… if don’t invest in meaningful friendships outside of youth ministry and/or the church.

… if I don’t continually work to grow closer to my Creator.

… if I allow my identity to be found in my work.

… if I allow the numbers to discourage me OR make me feel good about myself.

… if I become jaded toward the church because of envy or pride.

… if I allow people’s view of me get in the way of God’s view of me.

… if I allow how the church/leadership values me to define my worth.

… if I am not a disciple AND a disciple maker.

… if I constantly look beyond student ministry toward “the next big thing.”

… if students feel like numbers and not individuals.

… if the work I’m doing “for” God doesn’t align with God’s desire for me or the ministry.

I’m sure there are others we need to be aware of as pastors/leaders/volunteers. Any others that come to mind?

Steve Ingold is the High School Director at Cornerstone Fellowship in the California Bay Area. Check him out on Twitter or read his blog.

Our ministry at USAFA Club Beyond relies heavily on its volunteers and so there is a deep need to help set them up for success. Here are three things we do to ensure we achieve it.

Empower them. Training is one of the fundamental parts of a great team. Whether you have a group of veteran volunteers or first-timers to youth ministry, everyone can benefit from training. A single yearly training is not enough nor are one hour monthly events. The single, longer session is perfect for vision casting, youth ministry 101, and the overall mission of the youth group. At the same time, monthly meetings are perfect for Q&A from struggling volunteers, tweaking skills, and going over future curriculum. We incorporate both and find that they appreciate all of it.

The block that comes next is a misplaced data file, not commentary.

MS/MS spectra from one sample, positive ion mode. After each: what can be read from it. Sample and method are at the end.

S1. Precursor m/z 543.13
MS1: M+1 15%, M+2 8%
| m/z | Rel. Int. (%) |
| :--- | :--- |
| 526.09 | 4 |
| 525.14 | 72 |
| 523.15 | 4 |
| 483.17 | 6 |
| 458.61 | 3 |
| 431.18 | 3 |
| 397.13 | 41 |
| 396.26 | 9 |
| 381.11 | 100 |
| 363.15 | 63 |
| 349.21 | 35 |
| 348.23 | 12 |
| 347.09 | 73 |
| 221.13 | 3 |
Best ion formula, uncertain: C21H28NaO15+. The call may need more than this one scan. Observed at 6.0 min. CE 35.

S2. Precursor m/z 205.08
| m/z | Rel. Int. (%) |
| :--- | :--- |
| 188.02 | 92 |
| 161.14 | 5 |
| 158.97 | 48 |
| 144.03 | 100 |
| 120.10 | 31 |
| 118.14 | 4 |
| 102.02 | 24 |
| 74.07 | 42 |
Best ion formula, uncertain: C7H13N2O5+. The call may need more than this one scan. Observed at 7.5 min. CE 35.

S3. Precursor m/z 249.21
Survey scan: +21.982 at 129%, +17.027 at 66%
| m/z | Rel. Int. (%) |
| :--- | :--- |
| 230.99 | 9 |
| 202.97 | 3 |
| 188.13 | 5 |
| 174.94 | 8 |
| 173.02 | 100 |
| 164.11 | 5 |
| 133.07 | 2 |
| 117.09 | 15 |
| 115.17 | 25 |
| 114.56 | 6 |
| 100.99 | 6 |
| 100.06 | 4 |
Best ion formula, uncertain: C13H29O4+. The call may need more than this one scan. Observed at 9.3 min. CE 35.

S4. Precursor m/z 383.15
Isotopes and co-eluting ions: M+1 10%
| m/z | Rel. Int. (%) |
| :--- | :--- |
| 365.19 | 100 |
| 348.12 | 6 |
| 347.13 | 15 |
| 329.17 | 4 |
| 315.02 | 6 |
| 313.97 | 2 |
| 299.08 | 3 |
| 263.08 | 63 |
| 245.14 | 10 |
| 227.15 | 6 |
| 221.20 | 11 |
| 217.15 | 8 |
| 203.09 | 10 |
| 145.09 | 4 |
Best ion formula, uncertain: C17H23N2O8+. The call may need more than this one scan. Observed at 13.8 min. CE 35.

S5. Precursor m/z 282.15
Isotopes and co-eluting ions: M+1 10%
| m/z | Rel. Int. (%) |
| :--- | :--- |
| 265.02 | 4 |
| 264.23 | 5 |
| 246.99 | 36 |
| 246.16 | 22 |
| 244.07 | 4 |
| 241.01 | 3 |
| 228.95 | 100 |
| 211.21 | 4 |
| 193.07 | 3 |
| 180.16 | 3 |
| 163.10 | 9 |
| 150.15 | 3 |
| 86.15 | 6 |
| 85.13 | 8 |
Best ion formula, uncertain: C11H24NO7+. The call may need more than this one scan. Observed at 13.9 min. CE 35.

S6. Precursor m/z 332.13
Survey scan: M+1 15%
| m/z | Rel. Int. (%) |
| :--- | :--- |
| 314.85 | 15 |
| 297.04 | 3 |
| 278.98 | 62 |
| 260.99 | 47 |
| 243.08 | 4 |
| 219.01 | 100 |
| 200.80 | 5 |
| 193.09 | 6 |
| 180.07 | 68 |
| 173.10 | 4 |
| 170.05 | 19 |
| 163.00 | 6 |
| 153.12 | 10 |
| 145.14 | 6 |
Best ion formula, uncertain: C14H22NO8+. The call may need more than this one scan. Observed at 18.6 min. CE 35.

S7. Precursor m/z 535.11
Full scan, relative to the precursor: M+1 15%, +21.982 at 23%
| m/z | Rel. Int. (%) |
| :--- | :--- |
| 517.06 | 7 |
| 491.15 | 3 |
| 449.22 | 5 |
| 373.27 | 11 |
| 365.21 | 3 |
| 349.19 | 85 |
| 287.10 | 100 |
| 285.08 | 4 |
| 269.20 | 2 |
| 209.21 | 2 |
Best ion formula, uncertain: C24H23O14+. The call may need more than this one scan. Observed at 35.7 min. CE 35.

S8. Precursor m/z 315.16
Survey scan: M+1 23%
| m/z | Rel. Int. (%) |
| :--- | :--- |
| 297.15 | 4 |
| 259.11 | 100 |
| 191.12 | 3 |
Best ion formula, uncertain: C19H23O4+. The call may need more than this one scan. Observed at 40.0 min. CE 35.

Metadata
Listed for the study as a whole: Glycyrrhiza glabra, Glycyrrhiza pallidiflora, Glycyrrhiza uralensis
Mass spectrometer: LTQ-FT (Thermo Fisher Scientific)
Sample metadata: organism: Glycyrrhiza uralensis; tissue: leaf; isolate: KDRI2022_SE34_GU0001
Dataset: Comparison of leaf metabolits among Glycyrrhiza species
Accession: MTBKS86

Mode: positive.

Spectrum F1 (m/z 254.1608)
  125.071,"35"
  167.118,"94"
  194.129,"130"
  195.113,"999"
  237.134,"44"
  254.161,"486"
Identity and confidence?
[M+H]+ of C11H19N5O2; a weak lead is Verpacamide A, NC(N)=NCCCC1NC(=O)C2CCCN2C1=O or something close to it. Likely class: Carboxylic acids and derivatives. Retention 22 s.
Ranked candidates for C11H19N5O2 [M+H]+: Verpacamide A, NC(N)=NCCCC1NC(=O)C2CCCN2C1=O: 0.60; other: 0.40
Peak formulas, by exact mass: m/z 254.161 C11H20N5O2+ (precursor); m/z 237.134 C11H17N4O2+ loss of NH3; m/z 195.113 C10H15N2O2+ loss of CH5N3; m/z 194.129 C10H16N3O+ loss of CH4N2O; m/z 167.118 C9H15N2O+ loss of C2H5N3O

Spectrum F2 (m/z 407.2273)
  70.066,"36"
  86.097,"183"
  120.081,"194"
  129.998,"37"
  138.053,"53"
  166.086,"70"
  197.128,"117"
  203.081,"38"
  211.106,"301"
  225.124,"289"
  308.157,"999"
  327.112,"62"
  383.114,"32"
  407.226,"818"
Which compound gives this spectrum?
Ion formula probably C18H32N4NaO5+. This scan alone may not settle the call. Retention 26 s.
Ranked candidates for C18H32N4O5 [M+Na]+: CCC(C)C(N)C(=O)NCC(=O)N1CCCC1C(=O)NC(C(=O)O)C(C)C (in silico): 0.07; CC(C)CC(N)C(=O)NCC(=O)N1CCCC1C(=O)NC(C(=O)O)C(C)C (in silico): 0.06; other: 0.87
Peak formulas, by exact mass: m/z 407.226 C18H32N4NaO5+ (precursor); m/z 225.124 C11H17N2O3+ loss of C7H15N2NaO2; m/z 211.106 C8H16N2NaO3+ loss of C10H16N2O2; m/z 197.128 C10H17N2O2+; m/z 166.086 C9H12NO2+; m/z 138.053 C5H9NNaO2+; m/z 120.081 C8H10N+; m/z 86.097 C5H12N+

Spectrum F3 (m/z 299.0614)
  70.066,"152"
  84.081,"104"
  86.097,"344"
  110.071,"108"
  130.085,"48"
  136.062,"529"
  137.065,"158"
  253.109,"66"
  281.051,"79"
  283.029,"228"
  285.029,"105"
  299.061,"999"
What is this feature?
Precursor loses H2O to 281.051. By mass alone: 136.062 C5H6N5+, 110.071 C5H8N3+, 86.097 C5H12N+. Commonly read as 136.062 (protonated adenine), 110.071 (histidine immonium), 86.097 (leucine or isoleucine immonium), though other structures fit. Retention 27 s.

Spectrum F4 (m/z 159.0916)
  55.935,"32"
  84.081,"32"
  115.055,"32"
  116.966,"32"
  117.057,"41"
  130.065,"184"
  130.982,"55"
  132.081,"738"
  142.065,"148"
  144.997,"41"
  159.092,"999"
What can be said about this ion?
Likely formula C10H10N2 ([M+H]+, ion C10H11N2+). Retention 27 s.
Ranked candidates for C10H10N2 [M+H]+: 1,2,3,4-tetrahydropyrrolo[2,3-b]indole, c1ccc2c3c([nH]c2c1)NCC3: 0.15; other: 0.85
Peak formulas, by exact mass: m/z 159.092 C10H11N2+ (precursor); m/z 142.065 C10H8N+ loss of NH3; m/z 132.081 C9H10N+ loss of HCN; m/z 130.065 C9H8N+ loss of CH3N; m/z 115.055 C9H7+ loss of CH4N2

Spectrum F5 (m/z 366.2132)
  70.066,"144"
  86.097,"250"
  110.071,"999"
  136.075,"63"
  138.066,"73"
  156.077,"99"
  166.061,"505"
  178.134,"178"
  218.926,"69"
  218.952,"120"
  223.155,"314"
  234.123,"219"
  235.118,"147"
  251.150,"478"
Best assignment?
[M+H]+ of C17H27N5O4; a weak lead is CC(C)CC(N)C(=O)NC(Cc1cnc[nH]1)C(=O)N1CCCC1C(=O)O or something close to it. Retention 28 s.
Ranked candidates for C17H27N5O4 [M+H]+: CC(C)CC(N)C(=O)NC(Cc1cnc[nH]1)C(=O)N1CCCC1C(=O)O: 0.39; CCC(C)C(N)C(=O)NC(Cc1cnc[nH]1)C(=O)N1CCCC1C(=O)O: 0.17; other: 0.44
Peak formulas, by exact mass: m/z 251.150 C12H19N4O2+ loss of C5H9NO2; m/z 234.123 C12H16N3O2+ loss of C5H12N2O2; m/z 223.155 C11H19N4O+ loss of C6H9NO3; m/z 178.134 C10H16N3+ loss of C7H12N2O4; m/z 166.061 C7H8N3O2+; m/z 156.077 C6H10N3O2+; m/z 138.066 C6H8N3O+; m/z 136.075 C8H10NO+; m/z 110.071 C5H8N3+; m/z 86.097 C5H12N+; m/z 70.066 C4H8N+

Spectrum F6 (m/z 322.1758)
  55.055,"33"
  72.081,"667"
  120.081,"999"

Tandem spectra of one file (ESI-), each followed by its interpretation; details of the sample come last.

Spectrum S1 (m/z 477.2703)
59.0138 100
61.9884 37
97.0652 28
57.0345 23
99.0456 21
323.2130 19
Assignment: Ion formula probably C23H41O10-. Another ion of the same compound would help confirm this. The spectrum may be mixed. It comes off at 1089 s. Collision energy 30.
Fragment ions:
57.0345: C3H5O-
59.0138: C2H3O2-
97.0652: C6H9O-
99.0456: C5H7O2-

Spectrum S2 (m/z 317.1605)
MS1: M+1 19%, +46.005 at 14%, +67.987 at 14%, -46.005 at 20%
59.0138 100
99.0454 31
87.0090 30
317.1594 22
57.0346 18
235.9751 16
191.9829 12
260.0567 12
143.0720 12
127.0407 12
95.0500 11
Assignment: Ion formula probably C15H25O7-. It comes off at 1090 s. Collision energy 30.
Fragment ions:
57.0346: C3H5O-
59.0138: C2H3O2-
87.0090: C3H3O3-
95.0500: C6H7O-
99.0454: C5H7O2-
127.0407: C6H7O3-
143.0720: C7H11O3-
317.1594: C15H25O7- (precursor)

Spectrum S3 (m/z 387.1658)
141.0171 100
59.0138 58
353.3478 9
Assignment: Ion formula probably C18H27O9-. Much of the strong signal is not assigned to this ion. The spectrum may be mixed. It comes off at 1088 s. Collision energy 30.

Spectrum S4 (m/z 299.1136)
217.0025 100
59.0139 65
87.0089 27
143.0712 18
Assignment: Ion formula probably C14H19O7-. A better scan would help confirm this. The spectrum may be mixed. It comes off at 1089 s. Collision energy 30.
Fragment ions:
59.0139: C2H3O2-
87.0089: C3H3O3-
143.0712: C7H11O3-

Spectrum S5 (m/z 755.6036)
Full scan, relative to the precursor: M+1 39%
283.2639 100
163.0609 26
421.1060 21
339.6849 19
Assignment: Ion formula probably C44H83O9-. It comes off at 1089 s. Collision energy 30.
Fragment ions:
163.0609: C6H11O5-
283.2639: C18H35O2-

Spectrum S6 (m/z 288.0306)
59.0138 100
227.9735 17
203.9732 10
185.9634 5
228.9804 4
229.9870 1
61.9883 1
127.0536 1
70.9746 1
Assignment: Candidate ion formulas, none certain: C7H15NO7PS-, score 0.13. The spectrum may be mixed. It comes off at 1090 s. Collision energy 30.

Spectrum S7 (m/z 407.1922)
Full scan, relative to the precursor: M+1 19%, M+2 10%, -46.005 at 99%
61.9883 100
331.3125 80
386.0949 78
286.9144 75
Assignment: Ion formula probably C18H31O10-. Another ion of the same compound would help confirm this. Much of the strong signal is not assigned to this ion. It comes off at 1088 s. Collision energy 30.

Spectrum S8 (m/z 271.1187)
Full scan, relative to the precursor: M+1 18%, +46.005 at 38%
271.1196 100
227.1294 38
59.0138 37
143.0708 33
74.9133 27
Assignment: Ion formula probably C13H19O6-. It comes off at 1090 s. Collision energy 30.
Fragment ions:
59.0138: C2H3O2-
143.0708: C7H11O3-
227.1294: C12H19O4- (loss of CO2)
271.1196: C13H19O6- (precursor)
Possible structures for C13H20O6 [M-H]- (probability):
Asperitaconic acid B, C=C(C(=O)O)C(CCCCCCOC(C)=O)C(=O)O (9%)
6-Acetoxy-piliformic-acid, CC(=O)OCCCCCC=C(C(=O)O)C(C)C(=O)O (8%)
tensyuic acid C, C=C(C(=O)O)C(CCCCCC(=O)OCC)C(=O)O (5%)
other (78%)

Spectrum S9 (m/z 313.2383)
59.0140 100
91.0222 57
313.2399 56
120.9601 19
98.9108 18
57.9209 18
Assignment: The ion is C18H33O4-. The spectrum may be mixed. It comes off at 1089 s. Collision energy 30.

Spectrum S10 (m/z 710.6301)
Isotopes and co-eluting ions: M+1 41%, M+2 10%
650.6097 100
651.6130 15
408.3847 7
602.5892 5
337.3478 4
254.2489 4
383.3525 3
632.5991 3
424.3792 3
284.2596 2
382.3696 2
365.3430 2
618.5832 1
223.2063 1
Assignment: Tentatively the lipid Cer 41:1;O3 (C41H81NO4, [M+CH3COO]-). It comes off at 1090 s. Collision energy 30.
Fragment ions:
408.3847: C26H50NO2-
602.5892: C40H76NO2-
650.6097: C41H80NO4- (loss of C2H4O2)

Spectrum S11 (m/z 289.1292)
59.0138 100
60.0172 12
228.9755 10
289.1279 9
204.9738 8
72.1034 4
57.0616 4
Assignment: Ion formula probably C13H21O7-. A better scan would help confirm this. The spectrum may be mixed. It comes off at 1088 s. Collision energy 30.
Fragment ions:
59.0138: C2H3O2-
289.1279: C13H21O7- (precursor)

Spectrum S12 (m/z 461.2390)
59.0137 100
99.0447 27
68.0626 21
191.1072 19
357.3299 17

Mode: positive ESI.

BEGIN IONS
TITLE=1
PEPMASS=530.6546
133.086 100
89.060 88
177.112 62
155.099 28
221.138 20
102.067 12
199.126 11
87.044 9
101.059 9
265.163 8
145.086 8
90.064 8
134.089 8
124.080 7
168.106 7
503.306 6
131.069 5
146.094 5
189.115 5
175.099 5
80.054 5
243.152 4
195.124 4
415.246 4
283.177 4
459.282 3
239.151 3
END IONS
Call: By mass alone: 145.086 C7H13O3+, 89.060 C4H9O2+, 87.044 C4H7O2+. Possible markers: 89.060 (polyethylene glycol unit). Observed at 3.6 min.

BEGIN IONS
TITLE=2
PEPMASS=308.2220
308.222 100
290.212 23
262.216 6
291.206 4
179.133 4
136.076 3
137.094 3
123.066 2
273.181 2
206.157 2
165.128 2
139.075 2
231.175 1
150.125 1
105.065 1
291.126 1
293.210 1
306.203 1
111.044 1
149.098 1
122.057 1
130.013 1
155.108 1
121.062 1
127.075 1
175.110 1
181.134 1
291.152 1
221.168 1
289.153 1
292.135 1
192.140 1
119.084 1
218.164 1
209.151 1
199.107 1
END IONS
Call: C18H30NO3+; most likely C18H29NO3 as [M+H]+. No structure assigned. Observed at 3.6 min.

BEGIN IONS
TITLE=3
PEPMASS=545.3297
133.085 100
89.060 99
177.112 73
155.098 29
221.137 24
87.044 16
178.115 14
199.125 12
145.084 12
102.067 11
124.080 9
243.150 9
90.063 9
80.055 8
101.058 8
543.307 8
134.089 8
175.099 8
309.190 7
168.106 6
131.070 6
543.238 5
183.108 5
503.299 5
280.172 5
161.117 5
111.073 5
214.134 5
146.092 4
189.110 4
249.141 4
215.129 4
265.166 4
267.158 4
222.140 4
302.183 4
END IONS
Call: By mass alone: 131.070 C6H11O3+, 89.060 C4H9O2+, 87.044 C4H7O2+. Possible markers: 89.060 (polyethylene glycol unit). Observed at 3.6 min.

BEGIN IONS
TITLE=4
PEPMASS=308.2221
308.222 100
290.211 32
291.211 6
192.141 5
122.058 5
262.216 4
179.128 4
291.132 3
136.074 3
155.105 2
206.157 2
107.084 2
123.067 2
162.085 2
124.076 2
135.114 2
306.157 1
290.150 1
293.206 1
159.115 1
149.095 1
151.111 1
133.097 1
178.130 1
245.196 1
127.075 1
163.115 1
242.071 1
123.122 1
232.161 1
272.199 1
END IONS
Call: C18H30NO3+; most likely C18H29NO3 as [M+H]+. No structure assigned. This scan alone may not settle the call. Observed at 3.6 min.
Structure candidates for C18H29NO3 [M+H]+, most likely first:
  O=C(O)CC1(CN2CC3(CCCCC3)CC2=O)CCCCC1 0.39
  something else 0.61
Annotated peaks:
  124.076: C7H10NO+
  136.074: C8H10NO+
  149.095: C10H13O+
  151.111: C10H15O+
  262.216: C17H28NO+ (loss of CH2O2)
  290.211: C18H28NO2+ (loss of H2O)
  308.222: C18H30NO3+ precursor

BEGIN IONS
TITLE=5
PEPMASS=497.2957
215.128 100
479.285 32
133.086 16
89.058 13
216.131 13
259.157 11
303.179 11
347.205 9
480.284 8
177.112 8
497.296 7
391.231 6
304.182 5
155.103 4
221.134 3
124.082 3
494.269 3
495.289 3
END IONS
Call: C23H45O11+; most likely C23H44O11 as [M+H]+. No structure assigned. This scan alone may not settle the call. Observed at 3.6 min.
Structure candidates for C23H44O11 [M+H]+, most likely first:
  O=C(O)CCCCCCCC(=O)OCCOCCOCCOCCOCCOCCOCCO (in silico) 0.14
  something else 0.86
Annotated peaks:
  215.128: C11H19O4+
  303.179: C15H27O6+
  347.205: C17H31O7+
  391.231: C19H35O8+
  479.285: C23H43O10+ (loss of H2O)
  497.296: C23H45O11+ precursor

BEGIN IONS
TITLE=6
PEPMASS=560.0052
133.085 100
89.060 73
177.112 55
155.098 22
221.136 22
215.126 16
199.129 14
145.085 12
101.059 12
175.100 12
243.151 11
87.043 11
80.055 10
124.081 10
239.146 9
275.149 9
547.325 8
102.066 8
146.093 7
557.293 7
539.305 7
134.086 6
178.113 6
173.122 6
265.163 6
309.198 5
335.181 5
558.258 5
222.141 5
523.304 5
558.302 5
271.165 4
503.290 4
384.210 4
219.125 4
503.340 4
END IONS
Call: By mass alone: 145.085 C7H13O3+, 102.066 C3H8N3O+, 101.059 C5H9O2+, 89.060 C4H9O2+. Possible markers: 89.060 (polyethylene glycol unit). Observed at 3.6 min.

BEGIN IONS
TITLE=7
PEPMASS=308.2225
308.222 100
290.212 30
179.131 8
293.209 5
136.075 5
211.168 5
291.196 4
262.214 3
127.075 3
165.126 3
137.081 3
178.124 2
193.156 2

Equip them. This includes a thorough and purposeful curriculum, a four or six month calendar of events, and all of the necessary equipment. Their job is not to come up with the questions or the lesson (though several of them are great at it and I ask for insight when writing up the curriculum). On their best nights, they stick to the core of the curriculum but follow the discussion of what the students bring up, asking different questions and using other illustrations than what is printed. But when life gets hard, they have a terrible day at work before youth group, or get into an argument with a family member, now they are not coming to club at 100%. This is when preparation key to providing success.

Encourage them. Sure our title is youth worker but at least 30% of our time is invested in adults like our volunteers and so we must make a point to focus on them too. Many of them are hurting just as much as our students but they have figured out how to cope. We need to minister to them in their successes, failures, mistakes, and accomplishments. So if a student is giving them a hard time or they are going through a crisis, buy them a Starbucks and give them an hour or two of your time to be a sounding board or help bear their burdens.

Jeremy Smith is a 26-year old youth pastor at the Air Force Academy chapel, working for Club Beyond, and attending Denver Seminary for his Master”s of Arts in Counseling Ministries. He has been involved in Youth for Christ for eight years and absolutely loves sharing the life of Jesus with teens. Check out his blog at Seventy8Productions.